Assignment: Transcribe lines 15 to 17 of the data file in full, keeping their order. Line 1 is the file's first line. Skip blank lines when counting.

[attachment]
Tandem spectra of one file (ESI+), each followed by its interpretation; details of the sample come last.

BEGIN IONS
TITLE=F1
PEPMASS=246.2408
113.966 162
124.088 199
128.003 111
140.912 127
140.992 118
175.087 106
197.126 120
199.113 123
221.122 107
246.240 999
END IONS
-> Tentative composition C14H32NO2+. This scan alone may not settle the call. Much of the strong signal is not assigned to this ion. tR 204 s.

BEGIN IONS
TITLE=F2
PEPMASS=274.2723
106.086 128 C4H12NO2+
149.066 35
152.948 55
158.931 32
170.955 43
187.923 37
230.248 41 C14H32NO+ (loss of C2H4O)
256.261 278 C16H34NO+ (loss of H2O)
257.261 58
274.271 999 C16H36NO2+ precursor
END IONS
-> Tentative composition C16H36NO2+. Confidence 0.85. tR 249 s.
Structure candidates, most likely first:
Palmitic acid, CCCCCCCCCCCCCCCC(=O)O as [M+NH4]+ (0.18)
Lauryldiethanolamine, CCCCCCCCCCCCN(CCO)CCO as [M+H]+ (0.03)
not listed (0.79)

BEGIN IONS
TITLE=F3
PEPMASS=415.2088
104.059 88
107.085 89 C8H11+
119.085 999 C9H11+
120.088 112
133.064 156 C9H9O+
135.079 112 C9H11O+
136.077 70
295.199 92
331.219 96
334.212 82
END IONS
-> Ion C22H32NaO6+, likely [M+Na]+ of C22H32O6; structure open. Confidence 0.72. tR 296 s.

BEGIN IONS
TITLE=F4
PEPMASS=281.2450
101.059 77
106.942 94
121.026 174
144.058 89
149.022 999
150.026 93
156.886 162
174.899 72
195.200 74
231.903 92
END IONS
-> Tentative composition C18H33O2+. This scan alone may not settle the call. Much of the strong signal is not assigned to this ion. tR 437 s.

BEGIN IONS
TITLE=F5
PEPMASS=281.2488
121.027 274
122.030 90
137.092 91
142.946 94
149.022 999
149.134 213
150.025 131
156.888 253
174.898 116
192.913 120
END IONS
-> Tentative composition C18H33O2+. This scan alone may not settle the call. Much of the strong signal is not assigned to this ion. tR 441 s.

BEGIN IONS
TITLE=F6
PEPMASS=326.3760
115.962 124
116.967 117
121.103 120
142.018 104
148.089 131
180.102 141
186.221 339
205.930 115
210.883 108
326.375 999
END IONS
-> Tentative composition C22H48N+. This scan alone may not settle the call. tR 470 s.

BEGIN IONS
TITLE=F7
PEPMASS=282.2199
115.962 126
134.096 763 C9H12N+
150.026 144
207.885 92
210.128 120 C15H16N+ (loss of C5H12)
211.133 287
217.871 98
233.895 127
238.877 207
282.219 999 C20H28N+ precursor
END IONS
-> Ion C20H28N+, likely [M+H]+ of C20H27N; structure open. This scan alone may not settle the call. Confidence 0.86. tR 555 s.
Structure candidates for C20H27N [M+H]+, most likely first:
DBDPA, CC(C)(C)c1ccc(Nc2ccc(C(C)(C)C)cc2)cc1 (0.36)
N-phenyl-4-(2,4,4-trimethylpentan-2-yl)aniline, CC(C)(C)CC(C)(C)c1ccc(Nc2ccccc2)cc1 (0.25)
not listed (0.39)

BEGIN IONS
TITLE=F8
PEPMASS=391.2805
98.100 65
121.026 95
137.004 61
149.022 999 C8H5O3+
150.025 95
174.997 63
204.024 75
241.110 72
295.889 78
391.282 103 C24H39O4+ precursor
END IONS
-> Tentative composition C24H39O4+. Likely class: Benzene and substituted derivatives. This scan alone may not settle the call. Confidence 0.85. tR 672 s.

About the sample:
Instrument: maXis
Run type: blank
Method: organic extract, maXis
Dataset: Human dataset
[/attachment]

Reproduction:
END IONS
-> Tentative composition C14H32NO2+. This scan alone may not settle the call. Much of the strong signal is not assigned to this ion. tR 204 s.

BEGIN IONS